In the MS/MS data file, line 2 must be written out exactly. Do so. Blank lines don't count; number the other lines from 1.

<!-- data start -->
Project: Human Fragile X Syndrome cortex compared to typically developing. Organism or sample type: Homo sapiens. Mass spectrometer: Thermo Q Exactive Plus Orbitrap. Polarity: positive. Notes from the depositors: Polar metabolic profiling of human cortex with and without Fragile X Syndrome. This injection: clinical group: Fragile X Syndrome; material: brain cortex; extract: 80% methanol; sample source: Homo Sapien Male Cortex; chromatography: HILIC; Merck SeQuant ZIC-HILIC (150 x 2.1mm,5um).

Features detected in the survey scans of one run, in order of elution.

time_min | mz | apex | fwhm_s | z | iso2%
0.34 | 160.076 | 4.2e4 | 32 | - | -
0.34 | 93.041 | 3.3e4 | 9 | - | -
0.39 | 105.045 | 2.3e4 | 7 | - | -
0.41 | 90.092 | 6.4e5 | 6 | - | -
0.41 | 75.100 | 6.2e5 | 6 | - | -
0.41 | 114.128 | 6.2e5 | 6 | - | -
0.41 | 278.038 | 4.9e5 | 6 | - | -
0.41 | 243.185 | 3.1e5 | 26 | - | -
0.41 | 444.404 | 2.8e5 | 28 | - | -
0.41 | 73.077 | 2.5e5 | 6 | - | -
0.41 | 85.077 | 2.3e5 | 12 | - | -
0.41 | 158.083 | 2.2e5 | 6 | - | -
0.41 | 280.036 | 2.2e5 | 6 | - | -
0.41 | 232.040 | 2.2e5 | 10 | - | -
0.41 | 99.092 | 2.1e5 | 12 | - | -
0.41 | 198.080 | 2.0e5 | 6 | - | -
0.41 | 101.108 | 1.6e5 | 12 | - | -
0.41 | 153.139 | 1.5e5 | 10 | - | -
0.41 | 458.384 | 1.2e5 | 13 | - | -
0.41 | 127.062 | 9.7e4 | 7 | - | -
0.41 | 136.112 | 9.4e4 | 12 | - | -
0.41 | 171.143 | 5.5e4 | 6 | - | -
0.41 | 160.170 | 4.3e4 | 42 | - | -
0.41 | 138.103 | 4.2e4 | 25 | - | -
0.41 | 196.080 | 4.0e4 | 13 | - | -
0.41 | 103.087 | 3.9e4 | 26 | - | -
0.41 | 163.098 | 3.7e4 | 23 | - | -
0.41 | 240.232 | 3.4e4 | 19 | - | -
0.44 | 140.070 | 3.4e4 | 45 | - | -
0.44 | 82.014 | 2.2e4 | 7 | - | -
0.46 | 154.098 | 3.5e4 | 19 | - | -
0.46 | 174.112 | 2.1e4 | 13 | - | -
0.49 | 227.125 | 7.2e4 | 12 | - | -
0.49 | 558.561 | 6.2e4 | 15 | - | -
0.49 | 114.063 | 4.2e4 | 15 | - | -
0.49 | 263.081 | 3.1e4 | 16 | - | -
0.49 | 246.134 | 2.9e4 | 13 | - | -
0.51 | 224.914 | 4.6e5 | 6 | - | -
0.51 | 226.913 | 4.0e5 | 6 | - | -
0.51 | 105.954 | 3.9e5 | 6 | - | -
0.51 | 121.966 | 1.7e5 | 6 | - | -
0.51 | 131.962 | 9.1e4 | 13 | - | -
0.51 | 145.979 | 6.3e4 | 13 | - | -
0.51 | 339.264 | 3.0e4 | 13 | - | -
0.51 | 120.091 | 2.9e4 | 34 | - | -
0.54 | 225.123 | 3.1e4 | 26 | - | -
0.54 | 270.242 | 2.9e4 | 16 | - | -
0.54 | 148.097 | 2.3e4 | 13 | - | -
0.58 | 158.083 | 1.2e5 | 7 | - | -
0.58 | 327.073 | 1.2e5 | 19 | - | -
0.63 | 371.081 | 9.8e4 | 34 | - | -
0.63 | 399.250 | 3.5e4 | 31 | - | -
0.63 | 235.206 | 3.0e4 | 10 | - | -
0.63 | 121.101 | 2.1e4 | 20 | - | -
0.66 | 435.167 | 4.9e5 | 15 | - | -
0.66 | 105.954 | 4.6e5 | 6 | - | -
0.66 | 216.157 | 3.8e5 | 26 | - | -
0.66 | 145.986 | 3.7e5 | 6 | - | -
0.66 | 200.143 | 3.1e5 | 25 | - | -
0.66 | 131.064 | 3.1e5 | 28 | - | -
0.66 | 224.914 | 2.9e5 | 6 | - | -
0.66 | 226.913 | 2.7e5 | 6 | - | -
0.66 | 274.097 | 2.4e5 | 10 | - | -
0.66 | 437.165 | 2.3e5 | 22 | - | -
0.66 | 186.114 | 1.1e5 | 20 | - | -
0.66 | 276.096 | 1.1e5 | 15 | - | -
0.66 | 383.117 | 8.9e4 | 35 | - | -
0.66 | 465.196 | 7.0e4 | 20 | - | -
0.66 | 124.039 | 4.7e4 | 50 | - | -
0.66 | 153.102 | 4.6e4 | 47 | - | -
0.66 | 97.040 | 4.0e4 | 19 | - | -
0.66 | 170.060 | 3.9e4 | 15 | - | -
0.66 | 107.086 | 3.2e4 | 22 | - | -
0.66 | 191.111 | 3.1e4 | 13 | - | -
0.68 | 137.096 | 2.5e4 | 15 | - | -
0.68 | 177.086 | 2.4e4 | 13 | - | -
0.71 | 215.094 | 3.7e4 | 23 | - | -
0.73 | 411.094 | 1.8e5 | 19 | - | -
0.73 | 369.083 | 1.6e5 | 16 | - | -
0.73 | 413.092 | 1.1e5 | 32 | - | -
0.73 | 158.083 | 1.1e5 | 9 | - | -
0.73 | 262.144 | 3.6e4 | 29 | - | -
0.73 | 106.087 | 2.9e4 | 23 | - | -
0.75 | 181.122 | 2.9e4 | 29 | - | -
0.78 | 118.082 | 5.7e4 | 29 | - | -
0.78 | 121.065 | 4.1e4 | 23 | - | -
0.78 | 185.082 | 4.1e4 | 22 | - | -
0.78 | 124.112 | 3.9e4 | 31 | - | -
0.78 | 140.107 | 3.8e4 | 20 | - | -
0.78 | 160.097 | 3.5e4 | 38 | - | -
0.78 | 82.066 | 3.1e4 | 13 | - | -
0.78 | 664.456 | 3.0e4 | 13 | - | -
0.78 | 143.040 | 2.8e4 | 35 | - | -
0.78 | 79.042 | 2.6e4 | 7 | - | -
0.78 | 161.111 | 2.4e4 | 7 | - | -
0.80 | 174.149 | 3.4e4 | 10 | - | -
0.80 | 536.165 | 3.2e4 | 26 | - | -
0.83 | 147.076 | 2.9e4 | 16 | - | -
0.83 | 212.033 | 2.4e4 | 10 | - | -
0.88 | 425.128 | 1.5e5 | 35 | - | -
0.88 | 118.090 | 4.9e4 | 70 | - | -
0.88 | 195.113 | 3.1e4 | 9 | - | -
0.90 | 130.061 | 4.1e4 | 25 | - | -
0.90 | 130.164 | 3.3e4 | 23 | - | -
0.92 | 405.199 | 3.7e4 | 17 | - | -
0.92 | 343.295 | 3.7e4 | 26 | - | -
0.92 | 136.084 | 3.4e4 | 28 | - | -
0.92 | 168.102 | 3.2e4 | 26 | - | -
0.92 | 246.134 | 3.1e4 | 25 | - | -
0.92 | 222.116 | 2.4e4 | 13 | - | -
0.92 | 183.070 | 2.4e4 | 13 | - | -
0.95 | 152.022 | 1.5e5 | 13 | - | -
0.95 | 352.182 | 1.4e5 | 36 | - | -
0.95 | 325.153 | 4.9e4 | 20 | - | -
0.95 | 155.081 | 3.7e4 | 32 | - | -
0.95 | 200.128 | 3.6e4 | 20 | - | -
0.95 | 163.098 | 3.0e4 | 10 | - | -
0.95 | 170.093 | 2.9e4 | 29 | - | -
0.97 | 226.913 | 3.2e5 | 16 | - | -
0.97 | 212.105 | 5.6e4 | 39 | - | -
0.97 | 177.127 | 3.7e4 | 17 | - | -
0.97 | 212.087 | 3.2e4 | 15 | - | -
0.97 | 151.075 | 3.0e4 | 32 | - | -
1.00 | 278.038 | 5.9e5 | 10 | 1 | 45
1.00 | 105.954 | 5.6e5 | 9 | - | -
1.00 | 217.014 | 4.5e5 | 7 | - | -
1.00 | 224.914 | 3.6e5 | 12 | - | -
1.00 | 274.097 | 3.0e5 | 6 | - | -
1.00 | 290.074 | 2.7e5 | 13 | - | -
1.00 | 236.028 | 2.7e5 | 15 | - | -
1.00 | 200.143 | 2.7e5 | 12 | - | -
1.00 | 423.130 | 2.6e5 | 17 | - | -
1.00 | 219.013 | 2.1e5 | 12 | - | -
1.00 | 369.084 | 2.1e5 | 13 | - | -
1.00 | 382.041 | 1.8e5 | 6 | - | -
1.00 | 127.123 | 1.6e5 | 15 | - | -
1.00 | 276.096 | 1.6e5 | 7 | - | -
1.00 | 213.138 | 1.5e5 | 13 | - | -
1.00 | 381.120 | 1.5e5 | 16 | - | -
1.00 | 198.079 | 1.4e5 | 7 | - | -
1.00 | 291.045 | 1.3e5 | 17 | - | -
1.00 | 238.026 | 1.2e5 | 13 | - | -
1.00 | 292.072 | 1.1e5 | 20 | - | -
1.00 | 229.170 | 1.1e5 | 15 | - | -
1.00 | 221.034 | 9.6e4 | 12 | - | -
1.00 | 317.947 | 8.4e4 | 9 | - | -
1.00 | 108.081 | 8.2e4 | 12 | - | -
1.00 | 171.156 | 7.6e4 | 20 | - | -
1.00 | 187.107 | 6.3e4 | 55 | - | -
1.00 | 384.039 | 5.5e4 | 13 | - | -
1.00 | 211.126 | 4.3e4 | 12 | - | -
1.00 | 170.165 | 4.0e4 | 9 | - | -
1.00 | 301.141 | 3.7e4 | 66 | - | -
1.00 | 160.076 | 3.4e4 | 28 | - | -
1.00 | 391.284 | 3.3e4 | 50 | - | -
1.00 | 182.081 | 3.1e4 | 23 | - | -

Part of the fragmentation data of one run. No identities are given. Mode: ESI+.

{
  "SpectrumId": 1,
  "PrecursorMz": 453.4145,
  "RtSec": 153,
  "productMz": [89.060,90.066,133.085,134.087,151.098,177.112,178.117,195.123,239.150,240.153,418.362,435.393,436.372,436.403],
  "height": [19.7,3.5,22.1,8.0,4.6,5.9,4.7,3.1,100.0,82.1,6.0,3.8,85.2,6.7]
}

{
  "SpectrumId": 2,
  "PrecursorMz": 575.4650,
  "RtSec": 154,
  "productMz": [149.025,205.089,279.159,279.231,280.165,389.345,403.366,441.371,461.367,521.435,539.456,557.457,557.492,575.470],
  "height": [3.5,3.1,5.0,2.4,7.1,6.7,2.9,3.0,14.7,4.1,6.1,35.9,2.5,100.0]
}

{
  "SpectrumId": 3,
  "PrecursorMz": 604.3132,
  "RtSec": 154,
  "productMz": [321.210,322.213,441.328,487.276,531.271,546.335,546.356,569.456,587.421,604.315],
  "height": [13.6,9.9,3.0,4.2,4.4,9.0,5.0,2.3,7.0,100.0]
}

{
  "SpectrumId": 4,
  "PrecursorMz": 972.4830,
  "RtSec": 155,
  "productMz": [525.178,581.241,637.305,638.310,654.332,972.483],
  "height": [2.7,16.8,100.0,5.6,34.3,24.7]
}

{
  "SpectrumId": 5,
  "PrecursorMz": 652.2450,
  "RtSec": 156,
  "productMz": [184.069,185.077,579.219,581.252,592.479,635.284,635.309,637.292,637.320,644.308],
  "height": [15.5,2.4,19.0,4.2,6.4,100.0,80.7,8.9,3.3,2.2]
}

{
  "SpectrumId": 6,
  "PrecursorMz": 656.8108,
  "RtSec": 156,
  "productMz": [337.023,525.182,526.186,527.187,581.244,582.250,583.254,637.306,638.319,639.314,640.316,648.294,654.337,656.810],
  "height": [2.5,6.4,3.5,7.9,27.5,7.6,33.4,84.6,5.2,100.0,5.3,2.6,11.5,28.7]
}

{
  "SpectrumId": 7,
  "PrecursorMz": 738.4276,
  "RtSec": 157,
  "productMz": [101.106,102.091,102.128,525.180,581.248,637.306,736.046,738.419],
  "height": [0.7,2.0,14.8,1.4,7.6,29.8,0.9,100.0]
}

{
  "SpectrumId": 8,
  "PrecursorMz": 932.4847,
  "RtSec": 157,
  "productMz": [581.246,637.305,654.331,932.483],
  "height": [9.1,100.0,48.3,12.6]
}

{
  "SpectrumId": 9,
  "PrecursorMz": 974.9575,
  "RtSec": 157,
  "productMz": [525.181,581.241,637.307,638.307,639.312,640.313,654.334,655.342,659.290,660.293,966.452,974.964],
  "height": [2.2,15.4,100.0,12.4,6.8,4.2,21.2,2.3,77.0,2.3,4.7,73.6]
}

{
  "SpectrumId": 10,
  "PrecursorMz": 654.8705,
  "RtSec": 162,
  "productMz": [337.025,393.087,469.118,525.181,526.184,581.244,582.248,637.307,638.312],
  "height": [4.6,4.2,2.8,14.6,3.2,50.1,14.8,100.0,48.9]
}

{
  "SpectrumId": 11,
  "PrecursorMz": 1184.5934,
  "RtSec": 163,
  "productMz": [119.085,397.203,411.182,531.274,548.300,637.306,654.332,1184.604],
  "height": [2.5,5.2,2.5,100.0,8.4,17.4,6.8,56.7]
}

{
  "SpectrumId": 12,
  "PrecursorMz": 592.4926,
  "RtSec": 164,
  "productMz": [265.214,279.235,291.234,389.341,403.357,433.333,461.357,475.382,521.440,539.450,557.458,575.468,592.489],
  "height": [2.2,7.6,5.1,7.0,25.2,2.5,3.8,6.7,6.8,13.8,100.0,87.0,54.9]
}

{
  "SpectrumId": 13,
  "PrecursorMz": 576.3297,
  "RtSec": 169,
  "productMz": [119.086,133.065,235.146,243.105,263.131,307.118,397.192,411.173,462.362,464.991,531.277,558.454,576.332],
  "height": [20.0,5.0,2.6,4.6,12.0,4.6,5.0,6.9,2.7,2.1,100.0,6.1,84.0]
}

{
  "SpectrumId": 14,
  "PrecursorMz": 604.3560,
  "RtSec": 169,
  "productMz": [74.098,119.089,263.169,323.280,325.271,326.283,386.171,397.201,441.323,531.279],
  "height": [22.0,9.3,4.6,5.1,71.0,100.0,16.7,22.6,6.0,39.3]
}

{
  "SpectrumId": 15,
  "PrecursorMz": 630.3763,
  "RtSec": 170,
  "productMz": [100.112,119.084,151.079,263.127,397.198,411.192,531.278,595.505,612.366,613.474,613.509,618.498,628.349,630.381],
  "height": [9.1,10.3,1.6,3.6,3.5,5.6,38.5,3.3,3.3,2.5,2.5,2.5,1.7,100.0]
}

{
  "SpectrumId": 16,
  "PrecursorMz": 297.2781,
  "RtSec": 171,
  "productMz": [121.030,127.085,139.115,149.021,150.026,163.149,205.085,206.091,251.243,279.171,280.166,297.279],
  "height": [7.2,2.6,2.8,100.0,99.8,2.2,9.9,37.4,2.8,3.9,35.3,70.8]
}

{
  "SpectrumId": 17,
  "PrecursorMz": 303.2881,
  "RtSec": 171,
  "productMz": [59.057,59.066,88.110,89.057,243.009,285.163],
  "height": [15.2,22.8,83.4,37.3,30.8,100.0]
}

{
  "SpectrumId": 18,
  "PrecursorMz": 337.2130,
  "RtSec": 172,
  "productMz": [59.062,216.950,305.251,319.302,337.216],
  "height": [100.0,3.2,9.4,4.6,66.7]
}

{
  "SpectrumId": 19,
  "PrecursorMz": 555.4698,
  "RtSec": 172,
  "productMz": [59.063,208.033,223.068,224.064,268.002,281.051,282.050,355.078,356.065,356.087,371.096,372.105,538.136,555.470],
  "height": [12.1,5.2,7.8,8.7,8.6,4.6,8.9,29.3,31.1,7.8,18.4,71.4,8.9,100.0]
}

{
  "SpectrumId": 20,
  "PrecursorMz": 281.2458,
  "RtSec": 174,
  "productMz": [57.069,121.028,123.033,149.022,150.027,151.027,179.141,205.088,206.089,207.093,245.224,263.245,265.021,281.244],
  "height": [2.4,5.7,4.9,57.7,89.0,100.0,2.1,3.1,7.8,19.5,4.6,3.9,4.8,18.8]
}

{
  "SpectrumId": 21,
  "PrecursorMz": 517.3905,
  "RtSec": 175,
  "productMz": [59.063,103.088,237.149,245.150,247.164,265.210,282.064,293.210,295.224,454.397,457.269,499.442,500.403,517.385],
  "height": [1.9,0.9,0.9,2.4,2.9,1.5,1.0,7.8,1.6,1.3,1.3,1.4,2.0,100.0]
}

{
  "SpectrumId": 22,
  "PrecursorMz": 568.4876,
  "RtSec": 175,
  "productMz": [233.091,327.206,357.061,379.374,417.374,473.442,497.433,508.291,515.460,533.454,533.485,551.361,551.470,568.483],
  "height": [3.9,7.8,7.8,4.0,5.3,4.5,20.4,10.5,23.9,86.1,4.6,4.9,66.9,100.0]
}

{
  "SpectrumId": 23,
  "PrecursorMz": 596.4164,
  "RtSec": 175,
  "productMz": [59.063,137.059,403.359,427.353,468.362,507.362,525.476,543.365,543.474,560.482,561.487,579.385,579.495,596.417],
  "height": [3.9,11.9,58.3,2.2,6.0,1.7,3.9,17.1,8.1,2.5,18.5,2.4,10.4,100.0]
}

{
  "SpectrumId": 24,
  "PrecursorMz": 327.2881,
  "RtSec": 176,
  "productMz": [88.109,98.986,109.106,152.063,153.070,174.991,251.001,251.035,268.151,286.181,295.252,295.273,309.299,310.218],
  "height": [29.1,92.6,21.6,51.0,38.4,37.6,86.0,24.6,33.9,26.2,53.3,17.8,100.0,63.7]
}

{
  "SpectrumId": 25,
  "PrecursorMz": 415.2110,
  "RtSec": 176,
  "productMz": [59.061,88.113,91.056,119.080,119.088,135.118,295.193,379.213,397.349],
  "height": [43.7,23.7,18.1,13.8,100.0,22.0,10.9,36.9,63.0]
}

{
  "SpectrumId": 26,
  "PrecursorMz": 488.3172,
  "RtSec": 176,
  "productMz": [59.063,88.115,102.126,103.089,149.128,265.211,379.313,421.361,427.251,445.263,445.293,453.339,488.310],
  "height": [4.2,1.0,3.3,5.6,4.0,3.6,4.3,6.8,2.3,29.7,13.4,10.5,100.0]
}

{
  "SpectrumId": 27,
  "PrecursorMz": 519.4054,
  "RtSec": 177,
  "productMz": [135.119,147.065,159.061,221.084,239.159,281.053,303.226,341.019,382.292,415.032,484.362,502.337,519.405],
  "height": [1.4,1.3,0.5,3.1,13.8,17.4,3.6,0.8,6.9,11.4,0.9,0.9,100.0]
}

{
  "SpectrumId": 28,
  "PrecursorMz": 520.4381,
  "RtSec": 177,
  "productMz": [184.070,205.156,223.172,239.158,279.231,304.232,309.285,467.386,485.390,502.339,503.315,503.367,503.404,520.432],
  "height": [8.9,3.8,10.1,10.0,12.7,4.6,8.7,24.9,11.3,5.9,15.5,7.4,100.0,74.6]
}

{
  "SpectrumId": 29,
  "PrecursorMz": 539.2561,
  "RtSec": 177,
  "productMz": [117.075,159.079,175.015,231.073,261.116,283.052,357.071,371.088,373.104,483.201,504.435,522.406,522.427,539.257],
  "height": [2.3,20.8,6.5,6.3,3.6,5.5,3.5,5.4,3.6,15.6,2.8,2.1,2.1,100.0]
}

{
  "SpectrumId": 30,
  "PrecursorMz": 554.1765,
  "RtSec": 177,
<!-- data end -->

Features detected in the survey scans of one run, in order of elution.